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Spirits Abroad by Zen Cho

Title: Spirits Abroad
Author: Zen Cho
Copyright: 2014
Publisher: Buku Fixi
Obtained: e-book from Amazon
Reason for reviewing: short story collection by a Malaysian woman living in London, set in both London and Malaysia
Author website: ZenCho.org

Spirits Abroad is readily available in ebook from Amazon.com, Amazon.co.uk, Google Play, and Smashwords and in print from Amazon and Fixi

Blurb: “If you live near the jungle, you will realise that what is real and what is not real is not always clear. In the forest there is not a big gap between the two.”

A Datin recalls her romance with an orang bunian. A teenage pontianak struggles to balance homework, bossy aunties, first love, and eating people. An earth spirit gets entangled in protracted negotiations with an annoying landlord, and Chang E spins off into outer space, the ultimate metaphor for the Chinese diaspora.

Straddling the worlds of the mundane and the magical, SPIRITS ABROAD collects 10 science fiction and fantasy stories with a distinctively Malaysian sensibility.

Spirits Abroad is one of those rare short story collections in which I don't actively dislike any of the stories. The hit rate for really liking the stories is also much better than usual (four or five rather than two), but I genuinely enjoyed the rest as well, although they currently blur into one another.

Each story is written with a light and deft hand. As would be expected from the book title, spirits are very much present, but they are presented as fact rather than fiction and something you just need to placate or manage as you would any other aspect of your life from work to family. I should probably note that the spirits mentioned (almost without exception) are not Western ghosts or dragons and that generally they are referred to by their Chinese or Malaysian name - I am not familiar enough with either language to know which is which.

The book is divided into locational sections: Here, There, Elsewhere and Going Back, but throughout these, there are two other main themes. The first is family: loved, liked, irritating, close or distant, pressuring but always important. I adored the first story ('The First Witch of Damansara'), in which the main character returns to Malaysia for her grandmother's funeral, and works out a way to collude with her younger sister to placate their Nai Nai's ghost. It is an excellent start. 'The House of Aunts' is all about family being somewhat interfering but ultimately wanting the best for the POV character. On a side note, I was amused by the author noting afterwards that while the aunts are made up of an amalgam of her aunts, they wouldn't be happy about this so please don't tell them!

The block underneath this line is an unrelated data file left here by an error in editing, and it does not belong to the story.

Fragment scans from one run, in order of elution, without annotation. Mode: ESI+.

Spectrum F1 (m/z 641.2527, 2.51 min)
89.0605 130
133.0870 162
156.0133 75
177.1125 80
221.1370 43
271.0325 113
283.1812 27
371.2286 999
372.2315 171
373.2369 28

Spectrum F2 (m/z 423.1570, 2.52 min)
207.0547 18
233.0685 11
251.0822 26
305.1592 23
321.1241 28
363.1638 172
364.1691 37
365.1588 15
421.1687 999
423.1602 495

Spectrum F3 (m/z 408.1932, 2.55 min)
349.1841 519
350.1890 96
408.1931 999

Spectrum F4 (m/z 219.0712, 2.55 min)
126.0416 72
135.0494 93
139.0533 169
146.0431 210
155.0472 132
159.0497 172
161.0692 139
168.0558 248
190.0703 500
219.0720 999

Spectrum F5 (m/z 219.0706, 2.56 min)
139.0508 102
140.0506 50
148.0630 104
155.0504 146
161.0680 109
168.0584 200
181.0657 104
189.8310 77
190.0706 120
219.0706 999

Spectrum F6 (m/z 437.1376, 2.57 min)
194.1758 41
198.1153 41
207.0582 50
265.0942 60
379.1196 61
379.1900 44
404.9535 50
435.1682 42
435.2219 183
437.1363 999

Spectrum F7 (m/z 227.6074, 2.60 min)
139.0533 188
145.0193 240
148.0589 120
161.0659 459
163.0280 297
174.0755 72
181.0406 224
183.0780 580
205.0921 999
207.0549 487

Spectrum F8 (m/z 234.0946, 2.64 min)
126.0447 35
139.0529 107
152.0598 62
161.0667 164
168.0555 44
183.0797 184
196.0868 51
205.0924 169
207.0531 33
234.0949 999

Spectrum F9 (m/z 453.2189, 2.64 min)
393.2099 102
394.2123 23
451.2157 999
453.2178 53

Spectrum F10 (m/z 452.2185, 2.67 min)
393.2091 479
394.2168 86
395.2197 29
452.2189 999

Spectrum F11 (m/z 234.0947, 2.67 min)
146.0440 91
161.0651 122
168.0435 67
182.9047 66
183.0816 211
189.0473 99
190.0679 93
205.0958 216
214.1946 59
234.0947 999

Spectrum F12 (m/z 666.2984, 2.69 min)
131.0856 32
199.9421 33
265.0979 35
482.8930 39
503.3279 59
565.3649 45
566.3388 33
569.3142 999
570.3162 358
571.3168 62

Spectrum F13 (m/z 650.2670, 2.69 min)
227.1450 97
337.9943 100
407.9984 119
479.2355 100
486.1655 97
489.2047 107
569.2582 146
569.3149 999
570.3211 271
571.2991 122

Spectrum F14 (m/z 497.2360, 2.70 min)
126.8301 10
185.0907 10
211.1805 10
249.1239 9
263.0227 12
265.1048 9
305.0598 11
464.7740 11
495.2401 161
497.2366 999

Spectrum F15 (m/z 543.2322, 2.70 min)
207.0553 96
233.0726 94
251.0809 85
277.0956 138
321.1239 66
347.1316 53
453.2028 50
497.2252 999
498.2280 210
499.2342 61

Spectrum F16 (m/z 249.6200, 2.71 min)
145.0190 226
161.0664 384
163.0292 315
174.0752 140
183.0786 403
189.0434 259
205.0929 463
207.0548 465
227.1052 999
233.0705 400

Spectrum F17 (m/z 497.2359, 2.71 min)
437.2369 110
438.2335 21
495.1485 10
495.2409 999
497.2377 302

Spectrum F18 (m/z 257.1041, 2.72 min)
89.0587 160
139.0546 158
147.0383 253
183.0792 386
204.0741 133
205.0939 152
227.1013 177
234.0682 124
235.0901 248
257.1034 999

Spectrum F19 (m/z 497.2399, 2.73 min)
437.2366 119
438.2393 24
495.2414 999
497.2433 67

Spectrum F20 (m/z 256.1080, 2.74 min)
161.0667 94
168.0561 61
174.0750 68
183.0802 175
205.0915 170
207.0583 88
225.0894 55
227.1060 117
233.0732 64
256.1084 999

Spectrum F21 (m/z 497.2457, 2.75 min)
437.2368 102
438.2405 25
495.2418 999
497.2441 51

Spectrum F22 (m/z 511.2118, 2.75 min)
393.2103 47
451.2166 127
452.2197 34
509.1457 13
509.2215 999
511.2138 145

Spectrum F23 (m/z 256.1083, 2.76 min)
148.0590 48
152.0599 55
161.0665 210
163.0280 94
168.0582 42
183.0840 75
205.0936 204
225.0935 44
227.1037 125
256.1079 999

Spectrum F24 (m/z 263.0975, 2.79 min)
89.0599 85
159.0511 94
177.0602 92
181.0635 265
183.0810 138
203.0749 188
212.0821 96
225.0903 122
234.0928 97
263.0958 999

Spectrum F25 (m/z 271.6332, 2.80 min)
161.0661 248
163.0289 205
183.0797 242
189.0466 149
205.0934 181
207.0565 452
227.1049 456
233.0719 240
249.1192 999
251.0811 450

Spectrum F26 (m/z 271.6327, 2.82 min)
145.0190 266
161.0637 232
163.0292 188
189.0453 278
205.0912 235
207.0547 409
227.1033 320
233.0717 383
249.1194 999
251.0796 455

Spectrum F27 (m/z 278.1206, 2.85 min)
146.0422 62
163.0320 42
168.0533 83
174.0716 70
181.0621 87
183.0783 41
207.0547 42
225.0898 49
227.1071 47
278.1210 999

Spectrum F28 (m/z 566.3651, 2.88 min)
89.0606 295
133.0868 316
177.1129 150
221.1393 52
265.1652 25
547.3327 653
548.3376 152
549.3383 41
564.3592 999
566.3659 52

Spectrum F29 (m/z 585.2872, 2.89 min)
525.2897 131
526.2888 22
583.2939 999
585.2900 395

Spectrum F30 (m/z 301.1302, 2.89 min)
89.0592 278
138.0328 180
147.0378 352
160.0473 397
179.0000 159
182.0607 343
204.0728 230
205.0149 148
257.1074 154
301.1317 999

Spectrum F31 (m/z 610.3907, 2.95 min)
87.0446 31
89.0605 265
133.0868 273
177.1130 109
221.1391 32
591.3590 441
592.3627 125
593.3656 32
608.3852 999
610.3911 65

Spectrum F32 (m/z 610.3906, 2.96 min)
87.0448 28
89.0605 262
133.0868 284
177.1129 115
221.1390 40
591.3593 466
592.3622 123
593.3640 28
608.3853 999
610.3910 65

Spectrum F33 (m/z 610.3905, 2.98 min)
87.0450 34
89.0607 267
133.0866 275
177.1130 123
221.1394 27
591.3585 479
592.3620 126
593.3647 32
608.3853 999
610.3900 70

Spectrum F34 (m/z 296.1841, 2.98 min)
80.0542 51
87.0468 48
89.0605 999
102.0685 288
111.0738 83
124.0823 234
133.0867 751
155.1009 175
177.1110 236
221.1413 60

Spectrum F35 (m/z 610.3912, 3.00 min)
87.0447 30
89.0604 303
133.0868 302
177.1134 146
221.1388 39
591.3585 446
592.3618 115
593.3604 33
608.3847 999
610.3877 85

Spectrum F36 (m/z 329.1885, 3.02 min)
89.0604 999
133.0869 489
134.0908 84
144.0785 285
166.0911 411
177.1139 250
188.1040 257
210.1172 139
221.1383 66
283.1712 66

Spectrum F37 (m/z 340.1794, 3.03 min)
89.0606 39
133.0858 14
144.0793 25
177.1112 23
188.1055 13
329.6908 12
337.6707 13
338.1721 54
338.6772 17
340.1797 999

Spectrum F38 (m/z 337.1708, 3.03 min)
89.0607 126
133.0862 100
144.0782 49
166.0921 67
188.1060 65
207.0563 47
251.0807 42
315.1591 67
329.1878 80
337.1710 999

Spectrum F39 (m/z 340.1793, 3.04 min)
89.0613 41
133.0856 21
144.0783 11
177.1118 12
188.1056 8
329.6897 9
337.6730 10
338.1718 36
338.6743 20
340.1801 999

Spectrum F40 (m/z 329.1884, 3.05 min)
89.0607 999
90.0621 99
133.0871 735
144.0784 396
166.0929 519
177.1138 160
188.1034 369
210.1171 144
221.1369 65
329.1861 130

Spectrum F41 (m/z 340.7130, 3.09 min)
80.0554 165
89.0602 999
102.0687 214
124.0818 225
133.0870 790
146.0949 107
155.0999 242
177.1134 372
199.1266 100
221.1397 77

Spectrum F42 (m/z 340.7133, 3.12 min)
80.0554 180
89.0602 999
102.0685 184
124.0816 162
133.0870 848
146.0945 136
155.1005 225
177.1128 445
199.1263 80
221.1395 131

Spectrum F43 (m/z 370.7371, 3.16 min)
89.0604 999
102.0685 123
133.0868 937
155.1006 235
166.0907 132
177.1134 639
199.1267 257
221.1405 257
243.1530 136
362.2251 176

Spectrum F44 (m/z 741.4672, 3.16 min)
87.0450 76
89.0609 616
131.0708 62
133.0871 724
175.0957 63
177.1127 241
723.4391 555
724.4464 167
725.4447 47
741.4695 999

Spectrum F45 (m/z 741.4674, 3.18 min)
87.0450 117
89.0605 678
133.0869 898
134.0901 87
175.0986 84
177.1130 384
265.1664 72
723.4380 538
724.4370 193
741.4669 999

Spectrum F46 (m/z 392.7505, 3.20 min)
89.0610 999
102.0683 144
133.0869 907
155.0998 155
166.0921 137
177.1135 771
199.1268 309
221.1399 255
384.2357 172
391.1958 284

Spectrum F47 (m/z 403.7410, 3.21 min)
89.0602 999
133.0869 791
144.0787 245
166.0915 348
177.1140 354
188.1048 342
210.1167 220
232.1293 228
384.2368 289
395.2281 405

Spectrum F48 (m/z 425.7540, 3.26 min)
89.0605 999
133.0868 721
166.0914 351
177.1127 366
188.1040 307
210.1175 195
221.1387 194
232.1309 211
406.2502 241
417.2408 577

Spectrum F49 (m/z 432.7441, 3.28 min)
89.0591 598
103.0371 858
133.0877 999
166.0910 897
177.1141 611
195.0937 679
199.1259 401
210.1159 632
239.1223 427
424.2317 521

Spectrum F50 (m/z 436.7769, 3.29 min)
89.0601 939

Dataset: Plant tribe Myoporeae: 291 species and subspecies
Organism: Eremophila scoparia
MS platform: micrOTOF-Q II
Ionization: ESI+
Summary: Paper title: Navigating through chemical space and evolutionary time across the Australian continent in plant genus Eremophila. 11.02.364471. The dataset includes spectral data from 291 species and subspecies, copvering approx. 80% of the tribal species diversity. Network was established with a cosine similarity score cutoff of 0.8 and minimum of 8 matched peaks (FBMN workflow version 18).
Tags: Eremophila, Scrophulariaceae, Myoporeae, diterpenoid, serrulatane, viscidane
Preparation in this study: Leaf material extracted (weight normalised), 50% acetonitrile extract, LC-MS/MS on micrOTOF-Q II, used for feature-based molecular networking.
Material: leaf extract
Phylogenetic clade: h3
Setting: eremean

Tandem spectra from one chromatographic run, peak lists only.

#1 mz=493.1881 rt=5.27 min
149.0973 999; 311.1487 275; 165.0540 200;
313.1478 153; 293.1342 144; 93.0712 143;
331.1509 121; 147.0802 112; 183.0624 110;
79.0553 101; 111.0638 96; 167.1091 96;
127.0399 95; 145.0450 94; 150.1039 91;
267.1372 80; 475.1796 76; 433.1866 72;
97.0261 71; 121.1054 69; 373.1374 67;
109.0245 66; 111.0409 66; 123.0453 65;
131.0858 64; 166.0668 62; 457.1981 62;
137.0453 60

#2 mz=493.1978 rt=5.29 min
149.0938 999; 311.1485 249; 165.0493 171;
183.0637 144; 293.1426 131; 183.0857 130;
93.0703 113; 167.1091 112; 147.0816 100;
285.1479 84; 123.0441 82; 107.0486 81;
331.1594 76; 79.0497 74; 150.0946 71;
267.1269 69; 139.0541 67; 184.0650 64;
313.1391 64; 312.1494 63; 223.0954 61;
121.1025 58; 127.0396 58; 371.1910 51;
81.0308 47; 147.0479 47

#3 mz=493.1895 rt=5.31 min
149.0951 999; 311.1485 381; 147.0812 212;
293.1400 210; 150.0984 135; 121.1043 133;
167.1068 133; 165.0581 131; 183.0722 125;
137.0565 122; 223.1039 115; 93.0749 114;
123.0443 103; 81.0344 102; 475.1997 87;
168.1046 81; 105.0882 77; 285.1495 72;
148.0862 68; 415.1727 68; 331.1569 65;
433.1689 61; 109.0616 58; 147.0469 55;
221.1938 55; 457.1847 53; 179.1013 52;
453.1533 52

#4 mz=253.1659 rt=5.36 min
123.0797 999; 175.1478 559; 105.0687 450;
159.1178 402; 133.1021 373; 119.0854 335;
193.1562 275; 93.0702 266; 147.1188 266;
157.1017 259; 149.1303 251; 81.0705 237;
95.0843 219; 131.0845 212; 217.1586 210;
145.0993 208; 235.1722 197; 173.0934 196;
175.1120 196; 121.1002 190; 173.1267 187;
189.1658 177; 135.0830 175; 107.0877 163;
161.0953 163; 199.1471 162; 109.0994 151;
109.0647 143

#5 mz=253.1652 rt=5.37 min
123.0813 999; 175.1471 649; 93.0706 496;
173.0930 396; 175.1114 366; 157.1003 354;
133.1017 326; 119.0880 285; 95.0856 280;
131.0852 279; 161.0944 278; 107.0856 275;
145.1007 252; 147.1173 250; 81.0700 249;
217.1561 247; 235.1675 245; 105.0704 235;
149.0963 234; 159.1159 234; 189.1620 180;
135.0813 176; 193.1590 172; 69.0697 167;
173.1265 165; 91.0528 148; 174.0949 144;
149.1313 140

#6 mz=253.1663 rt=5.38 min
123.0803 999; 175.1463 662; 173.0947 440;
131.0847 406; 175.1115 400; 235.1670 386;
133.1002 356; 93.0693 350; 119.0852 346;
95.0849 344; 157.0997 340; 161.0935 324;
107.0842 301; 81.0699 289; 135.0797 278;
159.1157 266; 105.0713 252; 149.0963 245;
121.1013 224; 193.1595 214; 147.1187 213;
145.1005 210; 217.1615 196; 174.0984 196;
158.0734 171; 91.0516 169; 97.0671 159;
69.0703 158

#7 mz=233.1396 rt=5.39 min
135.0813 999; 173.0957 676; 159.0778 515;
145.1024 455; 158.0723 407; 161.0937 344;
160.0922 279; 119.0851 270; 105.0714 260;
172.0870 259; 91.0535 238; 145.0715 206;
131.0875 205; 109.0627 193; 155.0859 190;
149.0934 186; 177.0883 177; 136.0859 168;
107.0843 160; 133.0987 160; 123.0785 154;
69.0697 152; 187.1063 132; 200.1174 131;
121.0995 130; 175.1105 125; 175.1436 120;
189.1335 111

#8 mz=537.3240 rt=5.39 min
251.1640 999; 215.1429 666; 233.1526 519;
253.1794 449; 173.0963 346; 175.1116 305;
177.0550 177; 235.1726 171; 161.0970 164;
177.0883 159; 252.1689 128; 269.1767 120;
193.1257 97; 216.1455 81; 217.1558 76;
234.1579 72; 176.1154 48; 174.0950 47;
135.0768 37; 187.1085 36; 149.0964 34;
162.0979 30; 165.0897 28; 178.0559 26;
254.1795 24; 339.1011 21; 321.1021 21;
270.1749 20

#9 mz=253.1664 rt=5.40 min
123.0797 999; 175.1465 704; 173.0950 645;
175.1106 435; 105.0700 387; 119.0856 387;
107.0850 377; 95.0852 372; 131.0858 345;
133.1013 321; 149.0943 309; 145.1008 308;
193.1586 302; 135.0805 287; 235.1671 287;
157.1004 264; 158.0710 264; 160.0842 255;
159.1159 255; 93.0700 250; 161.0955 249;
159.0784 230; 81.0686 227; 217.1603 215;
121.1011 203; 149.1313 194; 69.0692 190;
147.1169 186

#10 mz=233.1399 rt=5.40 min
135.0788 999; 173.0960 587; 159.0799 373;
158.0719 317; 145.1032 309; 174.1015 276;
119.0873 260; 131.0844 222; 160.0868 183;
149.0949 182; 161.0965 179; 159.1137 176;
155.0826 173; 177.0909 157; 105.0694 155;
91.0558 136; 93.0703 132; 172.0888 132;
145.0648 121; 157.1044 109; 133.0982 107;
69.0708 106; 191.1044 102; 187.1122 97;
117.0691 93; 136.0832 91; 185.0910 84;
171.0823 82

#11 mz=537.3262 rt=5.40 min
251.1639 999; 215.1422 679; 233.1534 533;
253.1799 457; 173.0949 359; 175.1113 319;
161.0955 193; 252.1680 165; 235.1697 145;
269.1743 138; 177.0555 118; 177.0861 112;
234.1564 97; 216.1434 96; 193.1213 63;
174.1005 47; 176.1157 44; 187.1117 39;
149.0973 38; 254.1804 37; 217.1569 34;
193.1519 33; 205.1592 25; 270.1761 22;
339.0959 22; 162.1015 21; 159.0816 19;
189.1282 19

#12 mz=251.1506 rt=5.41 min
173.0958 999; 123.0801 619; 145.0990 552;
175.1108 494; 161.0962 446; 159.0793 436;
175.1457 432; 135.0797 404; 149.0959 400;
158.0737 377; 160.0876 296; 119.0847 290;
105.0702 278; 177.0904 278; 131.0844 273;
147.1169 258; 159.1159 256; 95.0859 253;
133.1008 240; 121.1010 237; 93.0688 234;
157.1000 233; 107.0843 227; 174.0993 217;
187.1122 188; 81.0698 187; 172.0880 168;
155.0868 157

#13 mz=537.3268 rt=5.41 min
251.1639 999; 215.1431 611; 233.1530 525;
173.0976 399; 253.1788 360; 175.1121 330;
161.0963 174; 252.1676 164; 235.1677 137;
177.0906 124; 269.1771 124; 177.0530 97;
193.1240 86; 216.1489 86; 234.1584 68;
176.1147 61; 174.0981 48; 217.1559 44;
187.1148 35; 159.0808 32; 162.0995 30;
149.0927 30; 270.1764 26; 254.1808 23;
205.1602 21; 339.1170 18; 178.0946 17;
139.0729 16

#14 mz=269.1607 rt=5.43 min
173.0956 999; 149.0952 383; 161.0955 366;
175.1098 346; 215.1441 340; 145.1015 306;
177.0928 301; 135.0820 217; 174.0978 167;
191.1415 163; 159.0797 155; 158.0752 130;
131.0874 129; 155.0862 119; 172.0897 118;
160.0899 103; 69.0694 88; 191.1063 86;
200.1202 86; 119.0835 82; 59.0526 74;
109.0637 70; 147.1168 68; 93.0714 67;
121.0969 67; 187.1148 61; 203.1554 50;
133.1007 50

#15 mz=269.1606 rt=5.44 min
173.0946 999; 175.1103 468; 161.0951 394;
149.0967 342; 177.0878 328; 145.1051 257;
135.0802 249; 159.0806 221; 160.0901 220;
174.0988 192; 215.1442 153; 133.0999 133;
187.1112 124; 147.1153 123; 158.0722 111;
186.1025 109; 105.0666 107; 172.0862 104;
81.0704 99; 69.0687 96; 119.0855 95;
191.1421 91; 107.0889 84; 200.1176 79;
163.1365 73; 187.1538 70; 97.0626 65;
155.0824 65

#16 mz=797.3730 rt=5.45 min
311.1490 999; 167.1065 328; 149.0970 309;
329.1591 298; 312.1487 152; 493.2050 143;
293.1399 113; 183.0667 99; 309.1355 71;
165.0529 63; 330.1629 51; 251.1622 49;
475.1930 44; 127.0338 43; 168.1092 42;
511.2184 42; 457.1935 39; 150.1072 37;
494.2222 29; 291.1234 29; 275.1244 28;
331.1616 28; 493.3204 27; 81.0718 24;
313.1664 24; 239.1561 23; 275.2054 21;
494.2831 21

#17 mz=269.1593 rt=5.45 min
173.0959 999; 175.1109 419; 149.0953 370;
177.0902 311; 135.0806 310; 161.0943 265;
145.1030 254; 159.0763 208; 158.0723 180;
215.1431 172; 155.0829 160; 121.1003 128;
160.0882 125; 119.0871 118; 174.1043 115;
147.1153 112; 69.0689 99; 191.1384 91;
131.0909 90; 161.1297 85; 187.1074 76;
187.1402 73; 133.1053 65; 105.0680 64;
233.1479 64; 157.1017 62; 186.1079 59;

The second theme is education and the importance thereof. Vivian, in 'The First Witch of Damansara' moved away for her education and to get a good office job and fiance (she did this in the right order); Ah Lee in 'The House of Aunts' is still at school and her Aunts are very keen that she get a university degree before marriage; in There, 'One-Day Travelcard for Fairyland' is set at a UK boarding school - actually all of the stories in There either revolve around school or university or the characters are at school or university. 'The Fish Bowl' is a somewhat worrying story about exams.

Other stand out stories for me were 'The First National Forum on the Position of Minorities in Malaysia', which anyone who has had to organise or moderate a round table discussion of experts should appreciation, 'Prudence and the Dragon' and its follow-on 'The Perseverance of Angela's Past Life' were both engaging and delightful. I enjoy both Prudence and Angela's different practical perspectives. 'The Mystery of the Suet Swain' was also excellent commentary on stalking and how it's not cool, but also how you can support your friends if someone is being that sort of douchebag. And for people like me, who don't pick up on this sort of thing very well, helps to identify when that sort of thing is happening.

The protagonists of these stories are almost all young Chinese Malaysian woman (as is the author) and thanks to the author's notes at the end on most of the stories, I know that the characters are strongly influenced by events in the author's life or people she knows. This means there is a certain similarity to most of the POV characters, but the situations are different and her hand is light enough that this isn't an issue in this collection. I will, however, be interested to see what she decides to write after she feels she has exhausted those ideas.

In short, therefore, this is an engaging collection which is well worth the read and one I would like in hard copy so I can loan it out to other people to read.

If you like Miyazaki films, anime about the family or home, books about being at school, or if you like your heroines to be practical and sensible (with the occasional touch of whimsy), then this is the collection for you.

Other books I have read this month that I could have revised instead: Invisible City by AC Buchanan, The Perilous Life of Jade Yeo by Zen Cho, Amok: An Anthology of Asia-Pacific Speculative Fiction, Dominica Malcolm editor and Servant of the Underworld by Aliette de Bodard. All of these are also well worth reading.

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